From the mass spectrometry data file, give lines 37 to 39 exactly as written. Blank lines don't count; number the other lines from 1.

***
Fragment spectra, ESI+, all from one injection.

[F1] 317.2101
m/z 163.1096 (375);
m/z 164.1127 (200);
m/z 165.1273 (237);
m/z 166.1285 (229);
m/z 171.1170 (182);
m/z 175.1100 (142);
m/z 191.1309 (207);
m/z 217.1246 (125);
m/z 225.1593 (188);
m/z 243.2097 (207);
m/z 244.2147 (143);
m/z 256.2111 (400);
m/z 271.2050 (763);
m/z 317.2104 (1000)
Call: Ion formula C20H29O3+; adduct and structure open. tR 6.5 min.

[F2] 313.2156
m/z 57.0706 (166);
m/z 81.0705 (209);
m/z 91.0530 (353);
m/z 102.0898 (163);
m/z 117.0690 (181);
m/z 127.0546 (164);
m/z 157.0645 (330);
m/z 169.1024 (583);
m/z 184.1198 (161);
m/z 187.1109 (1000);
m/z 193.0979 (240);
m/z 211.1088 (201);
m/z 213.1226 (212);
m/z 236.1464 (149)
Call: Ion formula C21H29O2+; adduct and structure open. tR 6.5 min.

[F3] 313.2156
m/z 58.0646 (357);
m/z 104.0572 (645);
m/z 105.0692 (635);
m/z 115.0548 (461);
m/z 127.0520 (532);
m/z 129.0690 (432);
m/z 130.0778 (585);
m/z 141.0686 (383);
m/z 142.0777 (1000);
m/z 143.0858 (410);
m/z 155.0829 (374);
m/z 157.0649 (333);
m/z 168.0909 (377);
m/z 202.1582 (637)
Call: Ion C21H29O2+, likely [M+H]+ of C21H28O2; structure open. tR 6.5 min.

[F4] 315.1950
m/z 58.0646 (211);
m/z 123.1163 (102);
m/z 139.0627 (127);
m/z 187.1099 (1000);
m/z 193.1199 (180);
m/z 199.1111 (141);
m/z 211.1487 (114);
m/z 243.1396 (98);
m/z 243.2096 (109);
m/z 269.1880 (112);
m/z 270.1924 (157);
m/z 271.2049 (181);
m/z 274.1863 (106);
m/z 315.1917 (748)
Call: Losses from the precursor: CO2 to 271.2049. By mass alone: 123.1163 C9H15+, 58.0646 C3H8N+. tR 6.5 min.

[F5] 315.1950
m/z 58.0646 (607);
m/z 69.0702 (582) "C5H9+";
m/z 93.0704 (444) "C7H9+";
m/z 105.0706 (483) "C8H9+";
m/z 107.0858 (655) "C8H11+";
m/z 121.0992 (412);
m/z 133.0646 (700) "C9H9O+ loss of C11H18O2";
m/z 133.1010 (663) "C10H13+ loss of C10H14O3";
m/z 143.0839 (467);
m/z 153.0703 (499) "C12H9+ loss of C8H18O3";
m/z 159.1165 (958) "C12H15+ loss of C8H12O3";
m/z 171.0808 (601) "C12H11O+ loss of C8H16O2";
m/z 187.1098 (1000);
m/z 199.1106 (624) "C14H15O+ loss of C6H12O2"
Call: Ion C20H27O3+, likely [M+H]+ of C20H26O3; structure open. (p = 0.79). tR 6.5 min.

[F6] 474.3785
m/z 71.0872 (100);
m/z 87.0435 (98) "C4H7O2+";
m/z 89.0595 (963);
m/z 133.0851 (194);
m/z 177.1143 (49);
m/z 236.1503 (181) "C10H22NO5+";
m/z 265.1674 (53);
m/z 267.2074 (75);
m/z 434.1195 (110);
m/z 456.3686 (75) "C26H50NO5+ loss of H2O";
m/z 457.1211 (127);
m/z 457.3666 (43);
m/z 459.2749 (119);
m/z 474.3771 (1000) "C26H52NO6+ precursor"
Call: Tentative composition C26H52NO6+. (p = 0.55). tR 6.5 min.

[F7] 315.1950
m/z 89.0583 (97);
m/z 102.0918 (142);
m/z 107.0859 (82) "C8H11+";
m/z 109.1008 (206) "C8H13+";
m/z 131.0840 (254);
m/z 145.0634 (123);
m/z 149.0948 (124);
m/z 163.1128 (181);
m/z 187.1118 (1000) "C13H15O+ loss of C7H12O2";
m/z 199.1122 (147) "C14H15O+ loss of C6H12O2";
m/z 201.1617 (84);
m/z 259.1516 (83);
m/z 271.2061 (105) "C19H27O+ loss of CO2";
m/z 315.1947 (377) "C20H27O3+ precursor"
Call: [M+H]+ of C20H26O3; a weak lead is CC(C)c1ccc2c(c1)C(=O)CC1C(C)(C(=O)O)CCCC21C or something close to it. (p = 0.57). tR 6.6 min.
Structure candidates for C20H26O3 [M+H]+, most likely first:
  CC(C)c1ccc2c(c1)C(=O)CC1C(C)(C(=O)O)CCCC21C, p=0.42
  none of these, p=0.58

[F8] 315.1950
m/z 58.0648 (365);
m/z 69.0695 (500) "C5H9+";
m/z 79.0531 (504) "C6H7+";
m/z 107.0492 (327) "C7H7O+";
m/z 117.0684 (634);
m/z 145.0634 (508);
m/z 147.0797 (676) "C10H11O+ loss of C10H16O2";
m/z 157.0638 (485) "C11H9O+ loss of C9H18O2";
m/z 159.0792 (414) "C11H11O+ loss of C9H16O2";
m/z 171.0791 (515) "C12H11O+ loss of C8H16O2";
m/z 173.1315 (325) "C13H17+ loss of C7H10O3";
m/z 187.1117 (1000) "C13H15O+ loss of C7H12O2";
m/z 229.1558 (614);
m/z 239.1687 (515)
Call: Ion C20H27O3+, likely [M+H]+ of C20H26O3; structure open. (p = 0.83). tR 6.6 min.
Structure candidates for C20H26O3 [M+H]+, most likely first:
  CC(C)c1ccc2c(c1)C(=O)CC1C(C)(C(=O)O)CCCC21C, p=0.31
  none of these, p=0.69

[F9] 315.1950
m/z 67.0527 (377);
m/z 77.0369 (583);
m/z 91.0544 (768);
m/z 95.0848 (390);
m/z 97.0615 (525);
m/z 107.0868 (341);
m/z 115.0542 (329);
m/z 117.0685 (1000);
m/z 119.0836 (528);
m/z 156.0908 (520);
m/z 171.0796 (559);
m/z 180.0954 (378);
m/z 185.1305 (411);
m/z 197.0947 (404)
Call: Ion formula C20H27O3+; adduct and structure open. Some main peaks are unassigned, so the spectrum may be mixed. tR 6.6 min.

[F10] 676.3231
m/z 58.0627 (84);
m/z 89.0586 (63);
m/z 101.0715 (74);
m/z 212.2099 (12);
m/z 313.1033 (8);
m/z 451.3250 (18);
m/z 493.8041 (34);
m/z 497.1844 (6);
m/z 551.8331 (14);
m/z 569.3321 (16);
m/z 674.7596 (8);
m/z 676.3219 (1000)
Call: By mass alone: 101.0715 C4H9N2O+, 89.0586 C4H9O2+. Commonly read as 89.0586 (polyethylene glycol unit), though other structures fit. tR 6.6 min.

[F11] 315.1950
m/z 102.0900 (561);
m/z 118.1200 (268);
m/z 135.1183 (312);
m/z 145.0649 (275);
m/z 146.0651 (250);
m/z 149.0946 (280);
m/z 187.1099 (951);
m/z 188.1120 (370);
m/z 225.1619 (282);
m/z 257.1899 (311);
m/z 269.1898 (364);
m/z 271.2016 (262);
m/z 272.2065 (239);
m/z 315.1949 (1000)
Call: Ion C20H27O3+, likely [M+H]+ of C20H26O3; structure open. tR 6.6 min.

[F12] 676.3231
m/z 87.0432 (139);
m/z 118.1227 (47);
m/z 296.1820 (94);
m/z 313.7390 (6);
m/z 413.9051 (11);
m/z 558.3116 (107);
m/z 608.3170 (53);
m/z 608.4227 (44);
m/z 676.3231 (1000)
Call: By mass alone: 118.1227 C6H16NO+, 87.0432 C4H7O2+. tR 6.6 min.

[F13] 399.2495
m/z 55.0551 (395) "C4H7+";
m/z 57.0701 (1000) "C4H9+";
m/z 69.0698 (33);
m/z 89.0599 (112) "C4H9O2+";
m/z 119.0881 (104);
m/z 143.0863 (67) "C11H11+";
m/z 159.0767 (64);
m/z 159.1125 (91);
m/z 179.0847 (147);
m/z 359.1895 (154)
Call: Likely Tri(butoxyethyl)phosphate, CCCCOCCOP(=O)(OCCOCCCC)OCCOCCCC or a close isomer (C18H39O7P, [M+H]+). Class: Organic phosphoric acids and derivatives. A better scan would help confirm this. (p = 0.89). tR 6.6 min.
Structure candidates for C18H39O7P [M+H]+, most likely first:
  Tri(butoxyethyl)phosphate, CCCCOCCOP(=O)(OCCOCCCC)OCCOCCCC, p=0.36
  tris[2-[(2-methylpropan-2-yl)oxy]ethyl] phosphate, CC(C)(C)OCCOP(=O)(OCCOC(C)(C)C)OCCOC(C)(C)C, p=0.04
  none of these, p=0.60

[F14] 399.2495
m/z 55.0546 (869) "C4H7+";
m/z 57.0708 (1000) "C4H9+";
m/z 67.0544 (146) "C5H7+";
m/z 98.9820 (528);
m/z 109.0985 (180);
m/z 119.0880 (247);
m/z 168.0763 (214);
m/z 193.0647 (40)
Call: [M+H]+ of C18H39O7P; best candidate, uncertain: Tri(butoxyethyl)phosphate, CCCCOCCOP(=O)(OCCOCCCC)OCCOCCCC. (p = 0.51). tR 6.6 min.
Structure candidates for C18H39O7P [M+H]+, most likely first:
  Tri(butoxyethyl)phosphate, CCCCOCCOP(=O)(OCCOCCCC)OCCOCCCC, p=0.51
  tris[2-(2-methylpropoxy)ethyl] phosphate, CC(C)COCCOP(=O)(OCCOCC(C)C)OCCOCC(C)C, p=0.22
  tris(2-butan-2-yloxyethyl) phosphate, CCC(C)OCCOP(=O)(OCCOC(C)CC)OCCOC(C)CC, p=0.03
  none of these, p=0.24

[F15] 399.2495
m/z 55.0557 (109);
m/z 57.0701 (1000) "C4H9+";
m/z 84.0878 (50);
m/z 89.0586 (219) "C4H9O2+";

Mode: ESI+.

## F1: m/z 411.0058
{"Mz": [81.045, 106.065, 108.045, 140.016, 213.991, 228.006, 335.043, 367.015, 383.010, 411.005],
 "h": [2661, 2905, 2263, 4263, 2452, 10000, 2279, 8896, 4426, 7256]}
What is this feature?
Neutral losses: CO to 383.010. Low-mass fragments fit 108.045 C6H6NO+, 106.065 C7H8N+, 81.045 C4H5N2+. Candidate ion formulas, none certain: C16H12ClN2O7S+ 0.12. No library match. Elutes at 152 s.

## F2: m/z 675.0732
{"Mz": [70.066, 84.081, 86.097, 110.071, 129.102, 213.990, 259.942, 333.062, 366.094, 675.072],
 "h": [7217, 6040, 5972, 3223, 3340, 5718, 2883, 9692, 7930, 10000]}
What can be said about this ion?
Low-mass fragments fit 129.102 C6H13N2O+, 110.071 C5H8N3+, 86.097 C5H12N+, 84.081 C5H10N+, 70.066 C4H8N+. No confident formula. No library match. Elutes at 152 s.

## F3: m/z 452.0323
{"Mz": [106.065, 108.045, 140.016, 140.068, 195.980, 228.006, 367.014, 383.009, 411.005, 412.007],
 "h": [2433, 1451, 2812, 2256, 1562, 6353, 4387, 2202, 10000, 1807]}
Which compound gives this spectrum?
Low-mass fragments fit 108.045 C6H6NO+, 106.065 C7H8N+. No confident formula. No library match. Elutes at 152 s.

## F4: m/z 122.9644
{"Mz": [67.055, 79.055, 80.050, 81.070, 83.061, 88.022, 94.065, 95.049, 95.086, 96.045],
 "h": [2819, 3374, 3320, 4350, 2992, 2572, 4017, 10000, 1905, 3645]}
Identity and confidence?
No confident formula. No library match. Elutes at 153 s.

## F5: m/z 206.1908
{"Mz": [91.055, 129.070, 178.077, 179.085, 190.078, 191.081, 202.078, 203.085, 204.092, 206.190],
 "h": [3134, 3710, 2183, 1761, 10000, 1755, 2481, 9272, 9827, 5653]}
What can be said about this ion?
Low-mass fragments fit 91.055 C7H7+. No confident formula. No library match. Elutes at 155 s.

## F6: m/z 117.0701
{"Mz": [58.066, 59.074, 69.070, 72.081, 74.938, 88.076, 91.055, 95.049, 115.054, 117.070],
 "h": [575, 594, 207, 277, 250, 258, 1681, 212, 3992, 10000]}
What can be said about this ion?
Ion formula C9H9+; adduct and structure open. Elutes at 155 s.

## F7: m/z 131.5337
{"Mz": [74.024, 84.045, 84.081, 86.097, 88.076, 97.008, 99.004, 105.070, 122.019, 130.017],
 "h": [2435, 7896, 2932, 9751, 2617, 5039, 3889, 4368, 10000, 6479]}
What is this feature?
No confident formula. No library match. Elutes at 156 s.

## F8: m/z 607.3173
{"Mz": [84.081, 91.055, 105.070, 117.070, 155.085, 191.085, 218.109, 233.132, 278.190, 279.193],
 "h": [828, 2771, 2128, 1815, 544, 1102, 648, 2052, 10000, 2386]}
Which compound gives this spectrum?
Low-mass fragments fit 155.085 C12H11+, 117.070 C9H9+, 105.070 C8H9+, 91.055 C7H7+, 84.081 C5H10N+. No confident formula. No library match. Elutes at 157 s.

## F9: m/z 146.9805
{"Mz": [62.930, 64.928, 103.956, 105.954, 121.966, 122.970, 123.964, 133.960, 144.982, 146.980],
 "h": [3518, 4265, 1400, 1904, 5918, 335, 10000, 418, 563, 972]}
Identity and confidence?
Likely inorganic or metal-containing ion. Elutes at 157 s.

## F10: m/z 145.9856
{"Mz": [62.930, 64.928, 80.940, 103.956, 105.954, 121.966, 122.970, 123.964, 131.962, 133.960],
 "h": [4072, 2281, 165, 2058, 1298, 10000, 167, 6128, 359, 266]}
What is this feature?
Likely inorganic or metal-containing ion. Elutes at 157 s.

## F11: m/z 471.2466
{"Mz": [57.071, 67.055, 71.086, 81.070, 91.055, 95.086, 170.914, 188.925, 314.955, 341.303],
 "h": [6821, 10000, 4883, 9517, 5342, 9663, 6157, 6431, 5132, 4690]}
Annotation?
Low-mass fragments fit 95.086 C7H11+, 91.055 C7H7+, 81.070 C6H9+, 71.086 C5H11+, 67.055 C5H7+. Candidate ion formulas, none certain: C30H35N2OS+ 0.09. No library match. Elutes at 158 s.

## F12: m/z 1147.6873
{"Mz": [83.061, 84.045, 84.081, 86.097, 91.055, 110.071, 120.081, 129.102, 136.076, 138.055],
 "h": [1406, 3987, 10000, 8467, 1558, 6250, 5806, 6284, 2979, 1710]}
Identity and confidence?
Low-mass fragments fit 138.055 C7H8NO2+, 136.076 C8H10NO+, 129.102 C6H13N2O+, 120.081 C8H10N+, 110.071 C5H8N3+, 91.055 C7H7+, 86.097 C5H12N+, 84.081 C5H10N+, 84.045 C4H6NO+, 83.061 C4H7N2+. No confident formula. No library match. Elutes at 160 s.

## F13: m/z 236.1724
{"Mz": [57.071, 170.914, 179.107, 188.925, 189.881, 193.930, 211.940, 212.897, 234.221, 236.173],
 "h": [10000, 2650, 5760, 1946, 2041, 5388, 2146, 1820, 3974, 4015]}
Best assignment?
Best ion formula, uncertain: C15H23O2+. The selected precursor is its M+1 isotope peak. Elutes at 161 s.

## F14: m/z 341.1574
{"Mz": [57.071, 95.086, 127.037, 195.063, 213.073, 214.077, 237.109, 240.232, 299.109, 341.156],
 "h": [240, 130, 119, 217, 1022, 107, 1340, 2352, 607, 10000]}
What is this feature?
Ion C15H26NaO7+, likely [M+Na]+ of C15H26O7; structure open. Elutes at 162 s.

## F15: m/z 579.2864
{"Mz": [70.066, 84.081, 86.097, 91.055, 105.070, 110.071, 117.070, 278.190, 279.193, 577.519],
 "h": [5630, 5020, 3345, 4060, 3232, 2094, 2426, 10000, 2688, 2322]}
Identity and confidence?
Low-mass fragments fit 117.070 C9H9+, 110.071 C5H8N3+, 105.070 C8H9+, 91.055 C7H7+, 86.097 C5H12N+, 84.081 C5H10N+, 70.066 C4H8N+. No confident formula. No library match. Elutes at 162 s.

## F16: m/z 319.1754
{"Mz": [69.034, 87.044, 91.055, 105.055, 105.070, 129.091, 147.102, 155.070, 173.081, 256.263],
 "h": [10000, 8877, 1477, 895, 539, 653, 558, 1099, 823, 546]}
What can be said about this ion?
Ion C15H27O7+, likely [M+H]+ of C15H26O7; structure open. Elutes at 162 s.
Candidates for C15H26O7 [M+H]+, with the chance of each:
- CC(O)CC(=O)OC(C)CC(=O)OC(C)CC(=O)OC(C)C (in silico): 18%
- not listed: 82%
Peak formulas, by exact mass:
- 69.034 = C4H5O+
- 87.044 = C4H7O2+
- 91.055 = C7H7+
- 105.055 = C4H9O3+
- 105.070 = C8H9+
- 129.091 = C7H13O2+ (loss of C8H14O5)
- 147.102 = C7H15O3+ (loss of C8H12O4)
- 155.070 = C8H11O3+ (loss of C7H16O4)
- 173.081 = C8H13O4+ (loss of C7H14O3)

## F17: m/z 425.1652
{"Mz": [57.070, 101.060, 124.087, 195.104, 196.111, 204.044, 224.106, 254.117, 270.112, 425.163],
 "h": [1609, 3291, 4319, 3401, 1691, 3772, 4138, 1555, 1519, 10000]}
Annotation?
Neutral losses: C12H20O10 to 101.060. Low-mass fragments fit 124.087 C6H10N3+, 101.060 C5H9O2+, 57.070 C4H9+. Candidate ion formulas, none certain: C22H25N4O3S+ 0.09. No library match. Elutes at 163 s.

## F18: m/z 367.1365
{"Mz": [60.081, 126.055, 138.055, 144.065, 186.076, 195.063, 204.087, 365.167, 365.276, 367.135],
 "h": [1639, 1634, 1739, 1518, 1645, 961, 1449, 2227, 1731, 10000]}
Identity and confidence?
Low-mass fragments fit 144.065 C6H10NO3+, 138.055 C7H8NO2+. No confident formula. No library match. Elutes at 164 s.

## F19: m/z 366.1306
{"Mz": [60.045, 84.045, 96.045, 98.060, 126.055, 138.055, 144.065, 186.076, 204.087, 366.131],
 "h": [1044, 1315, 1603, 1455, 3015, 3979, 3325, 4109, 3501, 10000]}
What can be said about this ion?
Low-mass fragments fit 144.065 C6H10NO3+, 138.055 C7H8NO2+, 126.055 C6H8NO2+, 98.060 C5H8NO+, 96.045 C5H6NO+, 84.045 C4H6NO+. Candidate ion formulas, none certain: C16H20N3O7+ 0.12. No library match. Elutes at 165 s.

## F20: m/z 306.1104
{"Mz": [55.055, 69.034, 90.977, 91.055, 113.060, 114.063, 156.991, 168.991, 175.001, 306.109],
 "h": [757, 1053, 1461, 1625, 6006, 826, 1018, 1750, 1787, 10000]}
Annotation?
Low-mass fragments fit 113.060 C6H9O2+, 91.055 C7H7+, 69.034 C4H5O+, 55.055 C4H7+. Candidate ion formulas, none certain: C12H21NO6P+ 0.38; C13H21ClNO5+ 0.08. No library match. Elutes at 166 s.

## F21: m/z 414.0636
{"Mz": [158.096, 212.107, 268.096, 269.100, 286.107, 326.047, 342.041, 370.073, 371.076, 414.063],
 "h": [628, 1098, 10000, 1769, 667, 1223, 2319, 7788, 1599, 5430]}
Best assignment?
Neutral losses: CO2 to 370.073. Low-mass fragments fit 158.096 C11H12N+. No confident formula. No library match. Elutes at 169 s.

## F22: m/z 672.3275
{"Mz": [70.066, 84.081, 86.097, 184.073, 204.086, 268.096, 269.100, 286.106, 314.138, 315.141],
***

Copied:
m/z 105.0692 (635);
m/z 115.0548 (461);
m/z 127.0520 (532);